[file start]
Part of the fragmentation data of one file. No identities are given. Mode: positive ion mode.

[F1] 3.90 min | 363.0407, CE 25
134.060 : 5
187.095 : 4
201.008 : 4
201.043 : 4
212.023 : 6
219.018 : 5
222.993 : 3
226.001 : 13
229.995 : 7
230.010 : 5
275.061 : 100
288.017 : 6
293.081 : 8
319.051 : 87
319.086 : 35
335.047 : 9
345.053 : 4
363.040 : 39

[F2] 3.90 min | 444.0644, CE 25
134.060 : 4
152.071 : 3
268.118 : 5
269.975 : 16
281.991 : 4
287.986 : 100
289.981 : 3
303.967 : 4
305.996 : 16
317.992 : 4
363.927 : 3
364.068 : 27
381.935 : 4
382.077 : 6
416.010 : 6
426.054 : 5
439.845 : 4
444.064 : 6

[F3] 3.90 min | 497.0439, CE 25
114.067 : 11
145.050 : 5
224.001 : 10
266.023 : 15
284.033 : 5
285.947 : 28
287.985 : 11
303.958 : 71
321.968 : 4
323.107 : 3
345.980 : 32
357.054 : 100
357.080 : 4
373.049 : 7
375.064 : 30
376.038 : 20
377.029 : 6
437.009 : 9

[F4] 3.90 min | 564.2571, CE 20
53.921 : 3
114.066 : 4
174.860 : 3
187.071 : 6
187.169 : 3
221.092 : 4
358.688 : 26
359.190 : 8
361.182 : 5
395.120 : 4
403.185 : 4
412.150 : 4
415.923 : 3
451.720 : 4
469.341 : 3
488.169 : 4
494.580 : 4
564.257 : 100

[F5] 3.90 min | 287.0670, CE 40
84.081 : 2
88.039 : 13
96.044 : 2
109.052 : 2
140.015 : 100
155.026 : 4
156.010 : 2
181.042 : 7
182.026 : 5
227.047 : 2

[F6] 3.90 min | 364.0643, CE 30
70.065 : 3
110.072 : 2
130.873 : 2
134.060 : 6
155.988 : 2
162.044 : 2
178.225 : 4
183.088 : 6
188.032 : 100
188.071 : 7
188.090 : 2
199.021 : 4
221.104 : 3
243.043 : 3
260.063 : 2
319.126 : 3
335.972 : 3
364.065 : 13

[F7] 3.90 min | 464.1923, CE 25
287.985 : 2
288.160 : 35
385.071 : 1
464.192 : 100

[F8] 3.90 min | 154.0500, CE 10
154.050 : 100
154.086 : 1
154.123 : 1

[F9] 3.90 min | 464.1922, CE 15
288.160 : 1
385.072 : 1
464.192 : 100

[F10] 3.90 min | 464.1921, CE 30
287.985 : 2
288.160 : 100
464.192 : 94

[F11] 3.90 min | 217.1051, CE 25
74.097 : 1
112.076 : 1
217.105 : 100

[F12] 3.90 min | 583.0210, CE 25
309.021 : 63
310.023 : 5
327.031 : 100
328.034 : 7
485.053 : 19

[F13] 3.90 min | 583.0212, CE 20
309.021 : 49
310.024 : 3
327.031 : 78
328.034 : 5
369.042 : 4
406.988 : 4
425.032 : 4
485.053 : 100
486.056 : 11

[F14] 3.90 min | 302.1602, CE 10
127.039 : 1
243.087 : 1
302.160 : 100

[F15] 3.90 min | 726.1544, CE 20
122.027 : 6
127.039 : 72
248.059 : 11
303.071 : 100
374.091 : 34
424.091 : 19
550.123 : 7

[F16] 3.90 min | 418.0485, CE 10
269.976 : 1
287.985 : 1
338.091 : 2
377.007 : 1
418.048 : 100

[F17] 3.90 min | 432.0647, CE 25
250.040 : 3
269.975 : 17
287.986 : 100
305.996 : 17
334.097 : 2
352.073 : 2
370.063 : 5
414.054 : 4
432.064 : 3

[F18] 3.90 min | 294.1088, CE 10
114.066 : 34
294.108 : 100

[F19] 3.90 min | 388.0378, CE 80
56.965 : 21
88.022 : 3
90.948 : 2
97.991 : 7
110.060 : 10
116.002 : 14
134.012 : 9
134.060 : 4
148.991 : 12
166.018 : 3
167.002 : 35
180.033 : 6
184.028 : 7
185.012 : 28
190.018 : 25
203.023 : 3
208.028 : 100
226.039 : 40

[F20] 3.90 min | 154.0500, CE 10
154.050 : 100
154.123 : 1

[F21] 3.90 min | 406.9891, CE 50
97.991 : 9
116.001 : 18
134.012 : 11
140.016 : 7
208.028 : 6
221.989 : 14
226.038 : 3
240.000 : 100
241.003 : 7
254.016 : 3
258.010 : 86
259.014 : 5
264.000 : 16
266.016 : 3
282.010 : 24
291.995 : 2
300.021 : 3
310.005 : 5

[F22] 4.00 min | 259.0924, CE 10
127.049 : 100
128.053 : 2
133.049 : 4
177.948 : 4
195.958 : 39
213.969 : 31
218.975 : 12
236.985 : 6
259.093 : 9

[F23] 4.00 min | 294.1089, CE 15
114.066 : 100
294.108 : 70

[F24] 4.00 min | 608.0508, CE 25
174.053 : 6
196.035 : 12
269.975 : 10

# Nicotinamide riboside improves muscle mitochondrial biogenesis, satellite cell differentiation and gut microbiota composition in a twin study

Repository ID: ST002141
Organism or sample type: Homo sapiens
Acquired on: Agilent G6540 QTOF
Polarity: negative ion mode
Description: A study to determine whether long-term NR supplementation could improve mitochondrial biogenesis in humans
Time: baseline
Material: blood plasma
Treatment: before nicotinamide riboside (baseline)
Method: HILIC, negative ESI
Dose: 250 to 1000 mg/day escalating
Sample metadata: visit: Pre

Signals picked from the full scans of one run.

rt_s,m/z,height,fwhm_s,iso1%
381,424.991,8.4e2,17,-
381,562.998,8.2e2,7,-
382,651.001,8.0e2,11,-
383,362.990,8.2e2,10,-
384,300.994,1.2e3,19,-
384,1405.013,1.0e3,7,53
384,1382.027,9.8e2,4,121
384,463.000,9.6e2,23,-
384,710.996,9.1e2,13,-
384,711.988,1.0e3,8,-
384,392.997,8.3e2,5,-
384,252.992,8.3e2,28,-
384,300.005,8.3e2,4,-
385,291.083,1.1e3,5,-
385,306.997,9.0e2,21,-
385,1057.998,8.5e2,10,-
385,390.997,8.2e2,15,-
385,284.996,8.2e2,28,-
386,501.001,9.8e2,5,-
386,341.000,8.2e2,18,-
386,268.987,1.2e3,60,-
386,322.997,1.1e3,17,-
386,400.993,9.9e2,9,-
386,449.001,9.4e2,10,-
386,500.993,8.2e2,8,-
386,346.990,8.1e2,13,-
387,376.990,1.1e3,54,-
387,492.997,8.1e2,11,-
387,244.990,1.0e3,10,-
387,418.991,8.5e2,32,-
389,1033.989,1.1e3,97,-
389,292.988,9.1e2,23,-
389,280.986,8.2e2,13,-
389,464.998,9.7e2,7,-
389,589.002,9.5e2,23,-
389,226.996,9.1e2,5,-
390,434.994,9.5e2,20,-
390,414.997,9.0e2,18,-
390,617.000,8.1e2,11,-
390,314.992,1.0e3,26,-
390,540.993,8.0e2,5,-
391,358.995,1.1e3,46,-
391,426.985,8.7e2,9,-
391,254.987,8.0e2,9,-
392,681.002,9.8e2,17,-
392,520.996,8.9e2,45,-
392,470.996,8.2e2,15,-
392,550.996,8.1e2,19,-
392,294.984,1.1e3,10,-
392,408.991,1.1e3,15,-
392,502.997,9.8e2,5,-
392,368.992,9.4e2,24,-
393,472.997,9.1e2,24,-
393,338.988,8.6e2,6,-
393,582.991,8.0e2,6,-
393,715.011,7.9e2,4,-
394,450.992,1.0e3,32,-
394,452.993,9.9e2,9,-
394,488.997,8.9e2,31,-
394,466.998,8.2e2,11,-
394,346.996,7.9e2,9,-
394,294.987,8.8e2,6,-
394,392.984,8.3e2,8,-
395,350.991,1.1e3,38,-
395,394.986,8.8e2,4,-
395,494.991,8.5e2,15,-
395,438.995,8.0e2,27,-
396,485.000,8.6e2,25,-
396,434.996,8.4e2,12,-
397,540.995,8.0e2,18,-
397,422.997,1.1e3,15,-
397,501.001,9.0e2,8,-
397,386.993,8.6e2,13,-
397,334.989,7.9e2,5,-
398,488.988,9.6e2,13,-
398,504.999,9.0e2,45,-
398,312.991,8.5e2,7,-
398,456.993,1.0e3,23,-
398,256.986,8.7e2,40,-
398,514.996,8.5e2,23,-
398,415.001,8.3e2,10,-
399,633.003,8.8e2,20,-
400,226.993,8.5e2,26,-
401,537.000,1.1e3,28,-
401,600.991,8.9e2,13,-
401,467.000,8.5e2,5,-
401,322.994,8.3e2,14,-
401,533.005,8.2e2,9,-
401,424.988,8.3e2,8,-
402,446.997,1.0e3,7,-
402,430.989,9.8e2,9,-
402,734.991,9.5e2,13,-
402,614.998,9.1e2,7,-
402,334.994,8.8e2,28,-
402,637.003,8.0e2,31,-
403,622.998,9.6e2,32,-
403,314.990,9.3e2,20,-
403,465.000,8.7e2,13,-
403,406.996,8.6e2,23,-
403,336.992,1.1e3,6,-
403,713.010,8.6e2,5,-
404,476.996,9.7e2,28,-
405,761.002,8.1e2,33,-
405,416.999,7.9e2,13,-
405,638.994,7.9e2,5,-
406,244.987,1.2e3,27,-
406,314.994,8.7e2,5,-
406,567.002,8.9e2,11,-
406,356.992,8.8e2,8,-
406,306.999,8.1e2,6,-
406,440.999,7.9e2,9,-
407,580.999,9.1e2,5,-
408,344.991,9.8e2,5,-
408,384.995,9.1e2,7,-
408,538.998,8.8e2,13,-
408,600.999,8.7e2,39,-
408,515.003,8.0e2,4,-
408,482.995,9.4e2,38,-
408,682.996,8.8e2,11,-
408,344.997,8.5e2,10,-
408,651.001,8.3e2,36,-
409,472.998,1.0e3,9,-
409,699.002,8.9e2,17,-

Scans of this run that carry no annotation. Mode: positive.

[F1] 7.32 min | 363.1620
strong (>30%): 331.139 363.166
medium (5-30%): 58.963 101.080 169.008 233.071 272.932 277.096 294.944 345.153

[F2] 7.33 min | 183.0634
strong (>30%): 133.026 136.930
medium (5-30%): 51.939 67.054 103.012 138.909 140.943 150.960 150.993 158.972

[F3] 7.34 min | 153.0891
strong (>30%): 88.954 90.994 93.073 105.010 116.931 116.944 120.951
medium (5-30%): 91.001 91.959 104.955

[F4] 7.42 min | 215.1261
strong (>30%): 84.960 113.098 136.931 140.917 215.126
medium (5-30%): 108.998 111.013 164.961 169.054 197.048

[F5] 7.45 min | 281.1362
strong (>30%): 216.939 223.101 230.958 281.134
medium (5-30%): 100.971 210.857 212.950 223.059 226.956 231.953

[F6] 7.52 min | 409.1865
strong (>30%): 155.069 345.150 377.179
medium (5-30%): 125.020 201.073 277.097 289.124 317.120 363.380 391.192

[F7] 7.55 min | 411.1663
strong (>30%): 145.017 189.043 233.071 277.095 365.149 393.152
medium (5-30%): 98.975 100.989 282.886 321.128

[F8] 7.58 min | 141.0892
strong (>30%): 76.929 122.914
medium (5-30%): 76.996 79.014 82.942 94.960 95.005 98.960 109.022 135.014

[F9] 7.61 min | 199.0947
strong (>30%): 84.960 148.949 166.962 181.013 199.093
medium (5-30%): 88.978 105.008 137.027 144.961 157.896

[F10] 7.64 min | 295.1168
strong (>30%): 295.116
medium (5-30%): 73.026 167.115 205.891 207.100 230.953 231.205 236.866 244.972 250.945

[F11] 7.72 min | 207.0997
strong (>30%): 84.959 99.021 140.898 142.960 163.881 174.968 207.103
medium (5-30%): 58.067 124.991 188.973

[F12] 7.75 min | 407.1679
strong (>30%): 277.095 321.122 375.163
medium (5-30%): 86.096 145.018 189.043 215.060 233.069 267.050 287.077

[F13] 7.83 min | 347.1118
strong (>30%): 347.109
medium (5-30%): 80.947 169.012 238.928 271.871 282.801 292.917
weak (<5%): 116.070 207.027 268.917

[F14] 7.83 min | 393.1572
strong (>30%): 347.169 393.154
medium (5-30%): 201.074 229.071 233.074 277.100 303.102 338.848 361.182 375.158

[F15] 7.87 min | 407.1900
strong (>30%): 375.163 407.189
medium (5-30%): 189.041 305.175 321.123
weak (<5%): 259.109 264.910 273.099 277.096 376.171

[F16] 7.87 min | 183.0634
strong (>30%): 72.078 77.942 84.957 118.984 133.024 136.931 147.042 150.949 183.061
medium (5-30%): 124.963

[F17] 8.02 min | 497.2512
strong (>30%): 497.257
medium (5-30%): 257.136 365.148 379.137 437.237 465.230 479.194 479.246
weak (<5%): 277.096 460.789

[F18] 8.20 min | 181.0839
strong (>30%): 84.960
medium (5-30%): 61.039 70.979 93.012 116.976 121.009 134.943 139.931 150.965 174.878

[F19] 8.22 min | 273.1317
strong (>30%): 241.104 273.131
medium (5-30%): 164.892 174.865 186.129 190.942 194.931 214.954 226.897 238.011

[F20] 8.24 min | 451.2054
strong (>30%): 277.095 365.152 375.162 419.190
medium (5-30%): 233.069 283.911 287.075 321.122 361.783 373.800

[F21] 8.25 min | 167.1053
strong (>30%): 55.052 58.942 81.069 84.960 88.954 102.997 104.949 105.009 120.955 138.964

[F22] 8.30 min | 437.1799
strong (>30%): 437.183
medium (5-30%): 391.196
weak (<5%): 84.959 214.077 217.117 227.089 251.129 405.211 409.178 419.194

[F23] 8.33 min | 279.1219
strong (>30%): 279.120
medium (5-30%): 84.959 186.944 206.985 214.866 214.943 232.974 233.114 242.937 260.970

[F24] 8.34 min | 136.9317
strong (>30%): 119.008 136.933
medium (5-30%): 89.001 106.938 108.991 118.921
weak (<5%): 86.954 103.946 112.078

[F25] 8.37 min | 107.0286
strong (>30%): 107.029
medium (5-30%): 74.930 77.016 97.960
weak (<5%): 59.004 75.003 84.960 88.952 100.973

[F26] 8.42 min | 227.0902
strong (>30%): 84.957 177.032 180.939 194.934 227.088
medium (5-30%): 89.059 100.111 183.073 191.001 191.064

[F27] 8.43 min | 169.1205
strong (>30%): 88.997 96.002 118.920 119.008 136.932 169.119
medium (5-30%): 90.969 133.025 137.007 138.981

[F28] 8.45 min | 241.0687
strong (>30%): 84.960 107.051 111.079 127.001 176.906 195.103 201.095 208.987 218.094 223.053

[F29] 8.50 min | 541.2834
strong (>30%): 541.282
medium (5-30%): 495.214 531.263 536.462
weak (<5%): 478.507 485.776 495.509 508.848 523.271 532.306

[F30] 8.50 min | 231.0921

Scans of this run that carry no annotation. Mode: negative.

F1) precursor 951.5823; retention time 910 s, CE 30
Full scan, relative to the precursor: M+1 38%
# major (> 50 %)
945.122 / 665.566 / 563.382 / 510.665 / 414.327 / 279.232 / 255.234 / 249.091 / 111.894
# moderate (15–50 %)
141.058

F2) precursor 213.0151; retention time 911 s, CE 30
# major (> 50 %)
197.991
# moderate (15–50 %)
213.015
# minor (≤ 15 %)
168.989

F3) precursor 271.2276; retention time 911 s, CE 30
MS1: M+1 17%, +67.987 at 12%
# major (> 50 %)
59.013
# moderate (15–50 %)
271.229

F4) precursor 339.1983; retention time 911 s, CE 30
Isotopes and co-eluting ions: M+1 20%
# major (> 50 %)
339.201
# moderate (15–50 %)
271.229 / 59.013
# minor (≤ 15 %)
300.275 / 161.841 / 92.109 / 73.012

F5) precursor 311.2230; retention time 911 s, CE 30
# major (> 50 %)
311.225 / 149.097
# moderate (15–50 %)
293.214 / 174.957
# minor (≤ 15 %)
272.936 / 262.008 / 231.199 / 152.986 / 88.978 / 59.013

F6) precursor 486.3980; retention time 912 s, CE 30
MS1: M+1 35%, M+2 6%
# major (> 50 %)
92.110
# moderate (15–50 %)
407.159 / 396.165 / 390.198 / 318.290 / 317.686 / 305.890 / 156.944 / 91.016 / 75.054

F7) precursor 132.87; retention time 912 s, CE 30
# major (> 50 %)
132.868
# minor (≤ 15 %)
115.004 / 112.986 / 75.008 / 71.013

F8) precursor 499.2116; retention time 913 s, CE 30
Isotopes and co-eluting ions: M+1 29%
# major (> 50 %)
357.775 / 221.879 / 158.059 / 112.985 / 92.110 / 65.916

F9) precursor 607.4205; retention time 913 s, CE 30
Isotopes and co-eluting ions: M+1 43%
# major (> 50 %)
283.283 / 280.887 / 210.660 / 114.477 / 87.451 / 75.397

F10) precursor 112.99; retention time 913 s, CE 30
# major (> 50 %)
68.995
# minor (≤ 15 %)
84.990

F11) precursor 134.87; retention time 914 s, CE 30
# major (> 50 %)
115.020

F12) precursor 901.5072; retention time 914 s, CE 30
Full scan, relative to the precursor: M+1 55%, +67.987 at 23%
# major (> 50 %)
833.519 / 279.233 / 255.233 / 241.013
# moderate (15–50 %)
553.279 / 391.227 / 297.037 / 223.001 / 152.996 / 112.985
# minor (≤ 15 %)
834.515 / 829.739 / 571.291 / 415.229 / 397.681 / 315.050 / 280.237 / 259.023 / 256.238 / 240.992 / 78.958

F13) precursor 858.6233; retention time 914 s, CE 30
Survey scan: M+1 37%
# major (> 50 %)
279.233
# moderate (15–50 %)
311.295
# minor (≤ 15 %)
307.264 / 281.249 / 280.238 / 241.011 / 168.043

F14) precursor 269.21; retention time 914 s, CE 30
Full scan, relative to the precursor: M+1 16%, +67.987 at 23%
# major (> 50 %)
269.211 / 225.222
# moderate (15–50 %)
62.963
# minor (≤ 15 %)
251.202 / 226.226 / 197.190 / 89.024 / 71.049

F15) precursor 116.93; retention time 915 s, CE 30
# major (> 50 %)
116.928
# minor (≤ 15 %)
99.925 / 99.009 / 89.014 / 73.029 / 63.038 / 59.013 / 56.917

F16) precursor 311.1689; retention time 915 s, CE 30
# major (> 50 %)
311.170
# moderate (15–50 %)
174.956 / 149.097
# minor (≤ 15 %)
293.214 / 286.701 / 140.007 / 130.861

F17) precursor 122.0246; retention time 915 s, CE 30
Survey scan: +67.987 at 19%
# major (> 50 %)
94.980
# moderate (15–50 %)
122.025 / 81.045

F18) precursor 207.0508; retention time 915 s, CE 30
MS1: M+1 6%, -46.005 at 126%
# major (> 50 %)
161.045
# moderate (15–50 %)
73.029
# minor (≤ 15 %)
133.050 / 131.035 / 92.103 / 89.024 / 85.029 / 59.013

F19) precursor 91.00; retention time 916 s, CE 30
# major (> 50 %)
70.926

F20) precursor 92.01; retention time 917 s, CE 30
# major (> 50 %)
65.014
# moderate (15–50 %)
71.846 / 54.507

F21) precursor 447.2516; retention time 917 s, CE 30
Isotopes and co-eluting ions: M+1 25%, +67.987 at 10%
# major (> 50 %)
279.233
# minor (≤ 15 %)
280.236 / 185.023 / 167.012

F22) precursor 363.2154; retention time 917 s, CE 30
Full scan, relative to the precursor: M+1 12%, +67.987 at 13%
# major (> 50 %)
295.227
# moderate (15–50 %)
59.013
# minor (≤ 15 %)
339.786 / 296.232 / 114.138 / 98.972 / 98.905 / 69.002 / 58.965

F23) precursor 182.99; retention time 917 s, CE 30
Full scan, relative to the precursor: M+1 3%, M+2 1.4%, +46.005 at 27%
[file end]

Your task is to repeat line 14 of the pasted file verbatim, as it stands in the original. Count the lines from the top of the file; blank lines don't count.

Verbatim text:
288.017 : 6